• The amalgamation of platelets and fibrin into blood clots known as thrombi naturally occurs upon trauma to the vasculature. Thrombus formation is achieved through polymerisation of fibrogen and thrombin, which coalesce into a fibrin mesh. This mesh forms over damaged portions of blood vessels, protecting the vasculature walls and thereby assisting in healing of damaged endothelial cells. Thrombus creation is not limited to instances of vasculature trauma, and can also occur secondary to hypercoagulatory conditions (thrombophilia), artificially reduced blood flow, organ failure or vascular disease. Thus, the creation of thrombi is a natural response to internal injury within the body.
  • Despite the therapeutic nature of thrombi, the formation of oversized or overabundant blood clots poses serious health risks to patients. Blood flow reduction (ischemia), stasis, or stagnation reduces effectiveness of oxygenation, thereby increasing stress on a patient's cardiovascular system, which must work harder to push blood through the affected area. Without adequate oxygen, surrounding tissue will become necrotic (infarction), potentially leading to organ failure and other serious health risks. Formation of a thrombus may reduce blood flow by obstructing all or part of a blood vessel (occlusion) or may exacerbate existing blood flow stagnation issues. Vasculature compression caused by cancerous growths, and tumors may lead to reduced blood flow, while the release of procoagulant substances by cancer cells can increase the likelihood of local thrombus formation. Arterial fibrillation can bring on sluggish blood flow within the left atrium, increasing the risk of thrombi formation within the heart. Hypercoagulatory conditions can result from autoimmune disease; genetic deficiency, chemotherapy and radiation treatments also present heightened risk of blood clot formation because the bloodstream is predisposed to clumping. The presence of a catheter lumen within an area affected by thrombosis further increases the risk of serious complication because partial occlusion of the vessel is already achieved during lumen insertion.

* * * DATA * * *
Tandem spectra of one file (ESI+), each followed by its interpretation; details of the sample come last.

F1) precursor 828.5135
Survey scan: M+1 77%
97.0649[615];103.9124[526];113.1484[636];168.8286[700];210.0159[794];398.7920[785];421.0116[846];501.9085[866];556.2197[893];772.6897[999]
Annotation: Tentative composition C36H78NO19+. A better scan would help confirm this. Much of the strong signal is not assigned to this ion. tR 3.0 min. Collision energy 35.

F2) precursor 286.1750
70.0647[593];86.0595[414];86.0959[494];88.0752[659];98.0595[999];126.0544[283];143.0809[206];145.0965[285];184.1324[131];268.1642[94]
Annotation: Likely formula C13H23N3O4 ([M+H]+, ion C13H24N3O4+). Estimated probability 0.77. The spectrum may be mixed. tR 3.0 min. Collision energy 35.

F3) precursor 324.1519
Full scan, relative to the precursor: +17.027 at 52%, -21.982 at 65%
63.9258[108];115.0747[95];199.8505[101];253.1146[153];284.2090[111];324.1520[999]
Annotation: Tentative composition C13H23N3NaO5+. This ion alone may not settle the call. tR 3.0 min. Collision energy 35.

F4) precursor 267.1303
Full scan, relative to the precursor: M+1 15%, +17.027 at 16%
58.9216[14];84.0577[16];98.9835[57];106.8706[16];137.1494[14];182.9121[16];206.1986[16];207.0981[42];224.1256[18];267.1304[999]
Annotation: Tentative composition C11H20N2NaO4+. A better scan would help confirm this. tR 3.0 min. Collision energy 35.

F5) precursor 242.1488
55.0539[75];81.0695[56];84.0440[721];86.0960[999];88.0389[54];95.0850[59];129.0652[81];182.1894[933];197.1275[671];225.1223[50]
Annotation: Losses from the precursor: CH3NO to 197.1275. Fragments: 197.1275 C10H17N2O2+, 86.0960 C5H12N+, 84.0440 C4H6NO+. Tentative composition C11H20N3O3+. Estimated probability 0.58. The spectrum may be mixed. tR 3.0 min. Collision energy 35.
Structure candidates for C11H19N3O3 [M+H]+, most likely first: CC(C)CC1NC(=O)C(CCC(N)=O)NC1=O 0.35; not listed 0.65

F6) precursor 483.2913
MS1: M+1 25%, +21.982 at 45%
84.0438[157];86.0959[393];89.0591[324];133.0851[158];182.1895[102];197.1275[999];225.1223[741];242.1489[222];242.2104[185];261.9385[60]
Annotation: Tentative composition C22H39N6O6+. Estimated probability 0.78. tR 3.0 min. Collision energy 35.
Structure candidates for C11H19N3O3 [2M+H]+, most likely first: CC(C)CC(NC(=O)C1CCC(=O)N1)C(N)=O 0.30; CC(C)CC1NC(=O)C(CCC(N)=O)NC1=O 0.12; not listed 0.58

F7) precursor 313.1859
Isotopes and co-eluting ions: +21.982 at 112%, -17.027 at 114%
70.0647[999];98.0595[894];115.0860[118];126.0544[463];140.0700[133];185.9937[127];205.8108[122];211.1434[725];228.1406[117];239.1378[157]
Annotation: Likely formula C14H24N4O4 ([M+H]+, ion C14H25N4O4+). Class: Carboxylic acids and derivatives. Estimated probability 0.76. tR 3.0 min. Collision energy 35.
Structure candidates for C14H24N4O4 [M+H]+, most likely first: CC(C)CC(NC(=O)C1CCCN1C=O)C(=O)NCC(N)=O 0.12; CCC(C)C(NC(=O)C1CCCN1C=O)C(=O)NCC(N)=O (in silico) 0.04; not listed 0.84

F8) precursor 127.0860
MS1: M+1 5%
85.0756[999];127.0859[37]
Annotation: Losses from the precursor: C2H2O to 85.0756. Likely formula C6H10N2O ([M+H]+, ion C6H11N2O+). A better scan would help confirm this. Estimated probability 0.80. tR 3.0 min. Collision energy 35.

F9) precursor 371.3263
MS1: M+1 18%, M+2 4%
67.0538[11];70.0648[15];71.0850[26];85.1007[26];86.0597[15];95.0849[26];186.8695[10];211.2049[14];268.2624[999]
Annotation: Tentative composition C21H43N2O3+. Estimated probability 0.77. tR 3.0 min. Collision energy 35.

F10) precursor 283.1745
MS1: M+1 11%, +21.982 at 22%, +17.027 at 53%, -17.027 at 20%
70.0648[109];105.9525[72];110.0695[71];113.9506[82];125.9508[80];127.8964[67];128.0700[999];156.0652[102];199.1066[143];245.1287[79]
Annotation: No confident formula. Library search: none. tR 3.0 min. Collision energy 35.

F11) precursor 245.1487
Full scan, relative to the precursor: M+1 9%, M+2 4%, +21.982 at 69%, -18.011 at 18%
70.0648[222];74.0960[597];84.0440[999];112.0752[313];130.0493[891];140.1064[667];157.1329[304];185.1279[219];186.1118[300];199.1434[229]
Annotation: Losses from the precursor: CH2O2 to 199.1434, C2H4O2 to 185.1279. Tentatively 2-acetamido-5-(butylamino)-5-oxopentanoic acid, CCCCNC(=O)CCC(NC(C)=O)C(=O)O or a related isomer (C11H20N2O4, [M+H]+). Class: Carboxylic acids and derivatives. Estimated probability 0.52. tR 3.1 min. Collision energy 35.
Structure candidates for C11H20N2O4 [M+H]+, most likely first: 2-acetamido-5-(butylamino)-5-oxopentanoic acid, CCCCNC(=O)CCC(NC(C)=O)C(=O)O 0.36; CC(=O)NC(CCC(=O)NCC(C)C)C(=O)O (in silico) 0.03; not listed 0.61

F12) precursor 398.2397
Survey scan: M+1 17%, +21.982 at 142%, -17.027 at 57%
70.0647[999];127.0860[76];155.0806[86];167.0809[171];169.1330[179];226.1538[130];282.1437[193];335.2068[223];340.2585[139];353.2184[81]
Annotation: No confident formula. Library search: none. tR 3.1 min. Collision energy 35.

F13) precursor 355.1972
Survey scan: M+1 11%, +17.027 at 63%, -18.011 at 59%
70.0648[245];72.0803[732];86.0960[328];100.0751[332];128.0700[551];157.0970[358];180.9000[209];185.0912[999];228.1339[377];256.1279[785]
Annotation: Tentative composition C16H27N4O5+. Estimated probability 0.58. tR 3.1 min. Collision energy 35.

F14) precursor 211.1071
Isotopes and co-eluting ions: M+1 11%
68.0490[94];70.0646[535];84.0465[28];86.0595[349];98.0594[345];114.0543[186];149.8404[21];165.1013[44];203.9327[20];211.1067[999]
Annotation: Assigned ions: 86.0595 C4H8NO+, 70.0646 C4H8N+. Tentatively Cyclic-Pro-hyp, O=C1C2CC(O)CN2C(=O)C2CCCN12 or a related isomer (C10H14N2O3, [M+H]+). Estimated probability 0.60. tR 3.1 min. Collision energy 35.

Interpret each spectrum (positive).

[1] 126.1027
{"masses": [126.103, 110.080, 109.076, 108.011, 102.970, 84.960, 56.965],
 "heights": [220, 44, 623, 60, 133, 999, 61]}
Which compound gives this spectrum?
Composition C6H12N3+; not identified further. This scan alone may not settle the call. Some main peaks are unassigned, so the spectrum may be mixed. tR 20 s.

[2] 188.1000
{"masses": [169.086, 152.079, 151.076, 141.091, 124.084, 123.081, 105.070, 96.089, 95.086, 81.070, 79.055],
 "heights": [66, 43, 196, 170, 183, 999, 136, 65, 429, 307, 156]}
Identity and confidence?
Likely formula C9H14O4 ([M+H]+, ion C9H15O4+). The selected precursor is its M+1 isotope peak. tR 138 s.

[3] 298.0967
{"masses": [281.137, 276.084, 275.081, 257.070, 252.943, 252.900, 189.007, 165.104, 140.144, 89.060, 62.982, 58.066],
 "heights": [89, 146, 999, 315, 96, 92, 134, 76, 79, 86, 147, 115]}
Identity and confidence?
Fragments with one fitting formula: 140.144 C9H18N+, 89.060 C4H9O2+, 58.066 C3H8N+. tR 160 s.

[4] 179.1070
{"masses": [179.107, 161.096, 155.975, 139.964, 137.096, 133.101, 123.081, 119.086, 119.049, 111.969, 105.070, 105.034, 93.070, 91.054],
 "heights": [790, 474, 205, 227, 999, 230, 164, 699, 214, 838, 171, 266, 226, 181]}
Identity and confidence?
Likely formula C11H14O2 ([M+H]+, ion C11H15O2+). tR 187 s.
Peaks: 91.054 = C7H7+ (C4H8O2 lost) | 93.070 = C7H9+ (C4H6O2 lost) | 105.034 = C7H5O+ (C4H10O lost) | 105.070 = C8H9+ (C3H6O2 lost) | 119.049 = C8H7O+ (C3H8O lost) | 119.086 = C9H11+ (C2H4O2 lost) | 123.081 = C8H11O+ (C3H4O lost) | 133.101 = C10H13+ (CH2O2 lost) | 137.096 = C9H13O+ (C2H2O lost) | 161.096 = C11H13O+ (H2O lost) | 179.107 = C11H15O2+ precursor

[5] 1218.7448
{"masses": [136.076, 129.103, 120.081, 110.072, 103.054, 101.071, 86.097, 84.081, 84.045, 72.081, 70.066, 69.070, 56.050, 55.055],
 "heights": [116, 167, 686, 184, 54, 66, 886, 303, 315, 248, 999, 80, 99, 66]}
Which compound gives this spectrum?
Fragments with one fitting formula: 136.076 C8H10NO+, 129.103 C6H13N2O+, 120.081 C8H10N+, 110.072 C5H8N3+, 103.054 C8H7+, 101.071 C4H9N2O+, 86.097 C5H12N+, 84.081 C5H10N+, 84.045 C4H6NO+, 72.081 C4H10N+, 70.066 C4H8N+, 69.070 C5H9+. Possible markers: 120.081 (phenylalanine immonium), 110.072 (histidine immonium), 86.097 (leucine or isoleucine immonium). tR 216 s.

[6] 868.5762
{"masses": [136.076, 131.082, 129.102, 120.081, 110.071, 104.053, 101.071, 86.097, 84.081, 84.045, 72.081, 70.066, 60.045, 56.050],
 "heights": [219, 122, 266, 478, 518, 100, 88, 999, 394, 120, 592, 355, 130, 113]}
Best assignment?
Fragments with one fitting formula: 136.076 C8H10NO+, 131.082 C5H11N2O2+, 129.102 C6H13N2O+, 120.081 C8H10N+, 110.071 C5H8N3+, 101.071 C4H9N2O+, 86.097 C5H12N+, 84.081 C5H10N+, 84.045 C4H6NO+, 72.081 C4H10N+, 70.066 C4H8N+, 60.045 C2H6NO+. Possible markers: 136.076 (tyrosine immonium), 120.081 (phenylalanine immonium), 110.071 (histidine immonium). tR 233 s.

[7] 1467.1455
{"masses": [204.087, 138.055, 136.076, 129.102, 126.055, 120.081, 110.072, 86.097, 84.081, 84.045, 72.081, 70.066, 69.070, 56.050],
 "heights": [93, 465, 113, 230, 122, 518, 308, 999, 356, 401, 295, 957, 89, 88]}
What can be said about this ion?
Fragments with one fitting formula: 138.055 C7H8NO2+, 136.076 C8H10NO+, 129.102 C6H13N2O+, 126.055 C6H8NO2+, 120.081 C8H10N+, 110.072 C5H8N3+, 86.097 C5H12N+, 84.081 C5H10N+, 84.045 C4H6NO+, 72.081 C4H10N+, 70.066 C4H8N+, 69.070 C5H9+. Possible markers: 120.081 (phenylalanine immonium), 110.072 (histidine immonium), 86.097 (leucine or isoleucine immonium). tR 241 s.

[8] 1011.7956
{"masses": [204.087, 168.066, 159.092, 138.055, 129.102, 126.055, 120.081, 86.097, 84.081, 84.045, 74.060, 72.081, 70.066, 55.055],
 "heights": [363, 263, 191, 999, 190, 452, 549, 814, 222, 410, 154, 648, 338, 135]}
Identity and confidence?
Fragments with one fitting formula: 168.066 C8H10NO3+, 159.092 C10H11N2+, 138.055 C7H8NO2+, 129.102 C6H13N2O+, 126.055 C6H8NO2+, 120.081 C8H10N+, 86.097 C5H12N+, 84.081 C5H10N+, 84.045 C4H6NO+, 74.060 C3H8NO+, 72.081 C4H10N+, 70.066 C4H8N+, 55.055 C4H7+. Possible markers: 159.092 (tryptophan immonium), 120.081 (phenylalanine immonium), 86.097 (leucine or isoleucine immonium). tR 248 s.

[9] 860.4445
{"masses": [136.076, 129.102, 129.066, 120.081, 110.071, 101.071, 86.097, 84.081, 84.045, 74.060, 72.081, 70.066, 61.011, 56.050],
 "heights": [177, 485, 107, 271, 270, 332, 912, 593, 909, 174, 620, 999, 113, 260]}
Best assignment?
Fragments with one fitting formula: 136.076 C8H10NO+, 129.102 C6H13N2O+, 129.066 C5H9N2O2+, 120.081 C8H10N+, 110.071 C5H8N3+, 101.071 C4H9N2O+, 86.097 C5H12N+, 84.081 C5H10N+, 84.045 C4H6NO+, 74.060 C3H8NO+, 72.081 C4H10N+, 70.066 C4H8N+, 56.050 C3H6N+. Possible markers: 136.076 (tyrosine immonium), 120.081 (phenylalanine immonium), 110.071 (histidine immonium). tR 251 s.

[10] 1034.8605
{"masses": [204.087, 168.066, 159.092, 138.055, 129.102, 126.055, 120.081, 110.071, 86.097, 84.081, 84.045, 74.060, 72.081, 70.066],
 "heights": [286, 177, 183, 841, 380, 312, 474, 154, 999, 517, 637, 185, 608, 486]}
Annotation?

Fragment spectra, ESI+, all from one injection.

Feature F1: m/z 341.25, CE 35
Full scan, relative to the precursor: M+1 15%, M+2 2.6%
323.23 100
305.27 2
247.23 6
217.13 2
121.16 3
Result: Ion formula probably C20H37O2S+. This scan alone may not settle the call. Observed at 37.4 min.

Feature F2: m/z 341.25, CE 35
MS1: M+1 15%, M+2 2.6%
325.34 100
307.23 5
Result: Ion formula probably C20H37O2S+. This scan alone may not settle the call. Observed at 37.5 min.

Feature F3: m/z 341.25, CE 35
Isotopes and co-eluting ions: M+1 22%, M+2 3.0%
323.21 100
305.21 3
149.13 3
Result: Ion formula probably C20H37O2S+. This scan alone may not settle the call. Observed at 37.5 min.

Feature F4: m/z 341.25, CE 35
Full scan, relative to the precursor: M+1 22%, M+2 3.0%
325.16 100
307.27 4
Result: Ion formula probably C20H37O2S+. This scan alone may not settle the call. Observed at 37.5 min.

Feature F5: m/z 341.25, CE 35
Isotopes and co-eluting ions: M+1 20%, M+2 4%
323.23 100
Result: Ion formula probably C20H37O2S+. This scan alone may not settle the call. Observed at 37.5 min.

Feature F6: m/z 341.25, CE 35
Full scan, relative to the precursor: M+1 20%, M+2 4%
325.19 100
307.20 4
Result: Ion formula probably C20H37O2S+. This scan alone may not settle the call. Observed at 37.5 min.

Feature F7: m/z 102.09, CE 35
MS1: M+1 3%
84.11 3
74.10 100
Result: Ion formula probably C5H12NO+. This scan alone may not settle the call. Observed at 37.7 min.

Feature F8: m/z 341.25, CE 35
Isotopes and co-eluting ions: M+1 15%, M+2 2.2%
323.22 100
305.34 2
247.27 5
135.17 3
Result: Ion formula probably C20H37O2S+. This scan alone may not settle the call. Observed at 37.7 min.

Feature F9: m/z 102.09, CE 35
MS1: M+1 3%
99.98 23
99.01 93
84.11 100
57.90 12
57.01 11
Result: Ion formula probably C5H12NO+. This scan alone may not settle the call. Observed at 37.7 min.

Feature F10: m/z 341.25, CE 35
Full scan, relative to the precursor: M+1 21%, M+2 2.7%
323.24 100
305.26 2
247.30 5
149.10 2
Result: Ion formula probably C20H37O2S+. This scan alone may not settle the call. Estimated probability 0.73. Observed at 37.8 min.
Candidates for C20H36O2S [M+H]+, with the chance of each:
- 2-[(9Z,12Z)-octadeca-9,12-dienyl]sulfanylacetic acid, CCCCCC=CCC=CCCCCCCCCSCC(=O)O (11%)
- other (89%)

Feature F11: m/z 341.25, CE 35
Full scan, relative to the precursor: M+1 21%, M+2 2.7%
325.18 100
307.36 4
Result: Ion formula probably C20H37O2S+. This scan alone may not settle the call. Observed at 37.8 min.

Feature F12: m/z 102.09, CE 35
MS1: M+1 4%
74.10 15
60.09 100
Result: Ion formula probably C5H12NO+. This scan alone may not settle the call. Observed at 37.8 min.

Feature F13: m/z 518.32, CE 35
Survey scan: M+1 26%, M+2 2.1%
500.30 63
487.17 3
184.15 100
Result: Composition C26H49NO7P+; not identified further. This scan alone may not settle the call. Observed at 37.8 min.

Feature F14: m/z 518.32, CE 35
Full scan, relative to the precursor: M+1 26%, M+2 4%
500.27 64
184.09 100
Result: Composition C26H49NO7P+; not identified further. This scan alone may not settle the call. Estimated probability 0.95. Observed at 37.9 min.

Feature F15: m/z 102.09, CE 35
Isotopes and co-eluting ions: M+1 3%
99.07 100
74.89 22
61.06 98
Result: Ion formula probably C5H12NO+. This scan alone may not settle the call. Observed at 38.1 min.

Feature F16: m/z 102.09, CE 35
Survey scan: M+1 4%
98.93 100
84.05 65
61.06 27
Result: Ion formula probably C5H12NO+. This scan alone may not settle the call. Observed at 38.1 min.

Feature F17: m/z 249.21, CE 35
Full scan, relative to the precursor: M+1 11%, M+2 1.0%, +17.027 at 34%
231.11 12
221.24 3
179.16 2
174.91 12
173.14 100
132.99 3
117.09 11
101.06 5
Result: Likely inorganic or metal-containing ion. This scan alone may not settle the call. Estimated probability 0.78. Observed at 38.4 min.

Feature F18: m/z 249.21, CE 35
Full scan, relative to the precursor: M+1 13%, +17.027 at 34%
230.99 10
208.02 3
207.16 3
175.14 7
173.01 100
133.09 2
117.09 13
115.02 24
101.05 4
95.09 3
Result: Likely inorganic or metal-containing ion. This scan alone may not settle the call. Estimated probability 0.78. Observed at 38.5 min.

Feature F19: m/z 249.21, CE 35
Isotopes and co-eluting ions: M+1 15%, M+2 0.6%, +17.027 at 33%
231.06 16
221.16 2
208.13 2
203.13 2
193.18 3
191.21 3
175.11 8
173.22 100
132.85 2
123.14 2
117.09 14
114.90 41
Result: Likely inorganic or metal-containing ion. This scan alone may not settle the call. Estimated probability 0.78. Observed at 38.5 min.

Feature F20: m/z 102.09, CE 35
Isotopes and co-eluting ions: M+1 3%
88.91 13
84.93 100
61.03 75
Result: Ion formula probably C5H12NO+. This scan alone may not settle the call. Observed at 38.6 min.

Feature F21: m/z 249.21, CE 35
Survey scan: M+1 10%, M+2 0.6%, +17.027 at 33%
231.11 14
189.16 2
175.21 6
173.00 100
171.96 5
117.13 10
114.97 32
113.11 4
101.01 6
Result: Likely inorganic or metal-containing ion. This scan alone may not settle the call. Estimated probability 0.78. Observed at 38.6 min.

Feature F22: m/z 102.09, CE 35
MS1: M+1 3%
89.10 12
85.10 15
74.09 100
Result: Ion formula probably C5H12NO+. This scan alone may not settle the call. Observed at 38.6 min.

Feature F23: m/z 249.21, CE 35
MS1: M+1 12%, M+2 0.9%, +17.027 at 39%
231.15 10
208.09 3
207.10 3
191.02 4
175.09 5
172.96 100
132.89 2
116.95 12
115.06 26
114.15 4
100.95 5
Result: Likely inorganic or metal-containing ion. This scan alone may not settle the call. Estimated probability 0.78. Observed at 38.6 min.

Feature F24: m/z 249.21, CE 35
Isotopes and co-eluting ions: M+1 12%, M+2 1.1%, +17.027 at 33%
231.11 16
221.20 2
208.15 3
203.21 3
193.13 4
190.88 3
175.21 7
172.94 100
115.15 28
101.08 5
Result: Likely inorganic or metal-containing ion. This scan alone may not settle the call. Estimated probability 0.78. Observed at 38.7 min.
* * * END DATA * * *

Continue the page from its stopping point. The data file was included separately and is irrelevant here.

• Blood vessel occlusion resulting from thromboembolytic blockages poses a particularly serious threat to a patient's health. Emboli are vascular blockages, which can be caused by thrombi that detach from blood vessel walls, generally during normal thrombi recanlization, and travel through the blood stream (thromboembolism). These free-floating masses of fibrin can lodge in blood vessels far from their origination point as well as local vasculature. If not treated quickly, embolytic occlusion can lead to severe ischemia and eventual tissue necrosis in the affected area (infarction). Stroke and myocardial infarction (heart attack) are few of the life-threatening conditions that result from Incidents of thromboembolytic ischemia in the brain and heart. Retinal (eye) and renal (kidney) embolism can produce painful, long-term health problems that reduce quality of life for affected individuals. The deleterious effects of thromboembolism can be experienced throughout the cardiovascular system, and are not limited to the organs discussed above. Patients suffering from ischemia or infarction can experience symptoms ranging from pain, loss of function, blindness, organ failure, to death.
  • Thrombolytic drugs (clot dissolving are often used by surgical patients and implant recipients to break up blood clots, and prevent the formation of new clots. These treatments are not without risk of complication. Thrombolytic medications can cause excessive bleeding both internal and external upon the infliction of even minor trauma. Patients receiving venous catheters also take anti-coagulant medications for a period after implantation to reduce the risk of thrombi formation. Like thrombolytics, these medicines can cause excessive, potentially serious bleeding.
  • An additional complication of implanted catheters is the pain associated with regular needle injections into a subcutaneous port. During each hemodialysis session or therapeutic agent delivery, needles are inserted through the same portion of the patient's skin. Repeated injection into the same site can lead to bruising, soreness, and swelling, making implanted catheters unsuitable for patients needing frequent dialysis treatments.
  • An implanted venous catheter that provides lumen agitation and repositionable injection ports is needed to reduce the risk of thrombosis and fibrin sheath formation, as well as minimizing the pain and discomfort associated with treatment sessions. By reducing the health risks and pain secondary to implant catheter usage, the needed device enables frequent use over longer periods.
  • 2. Description of the Prior Art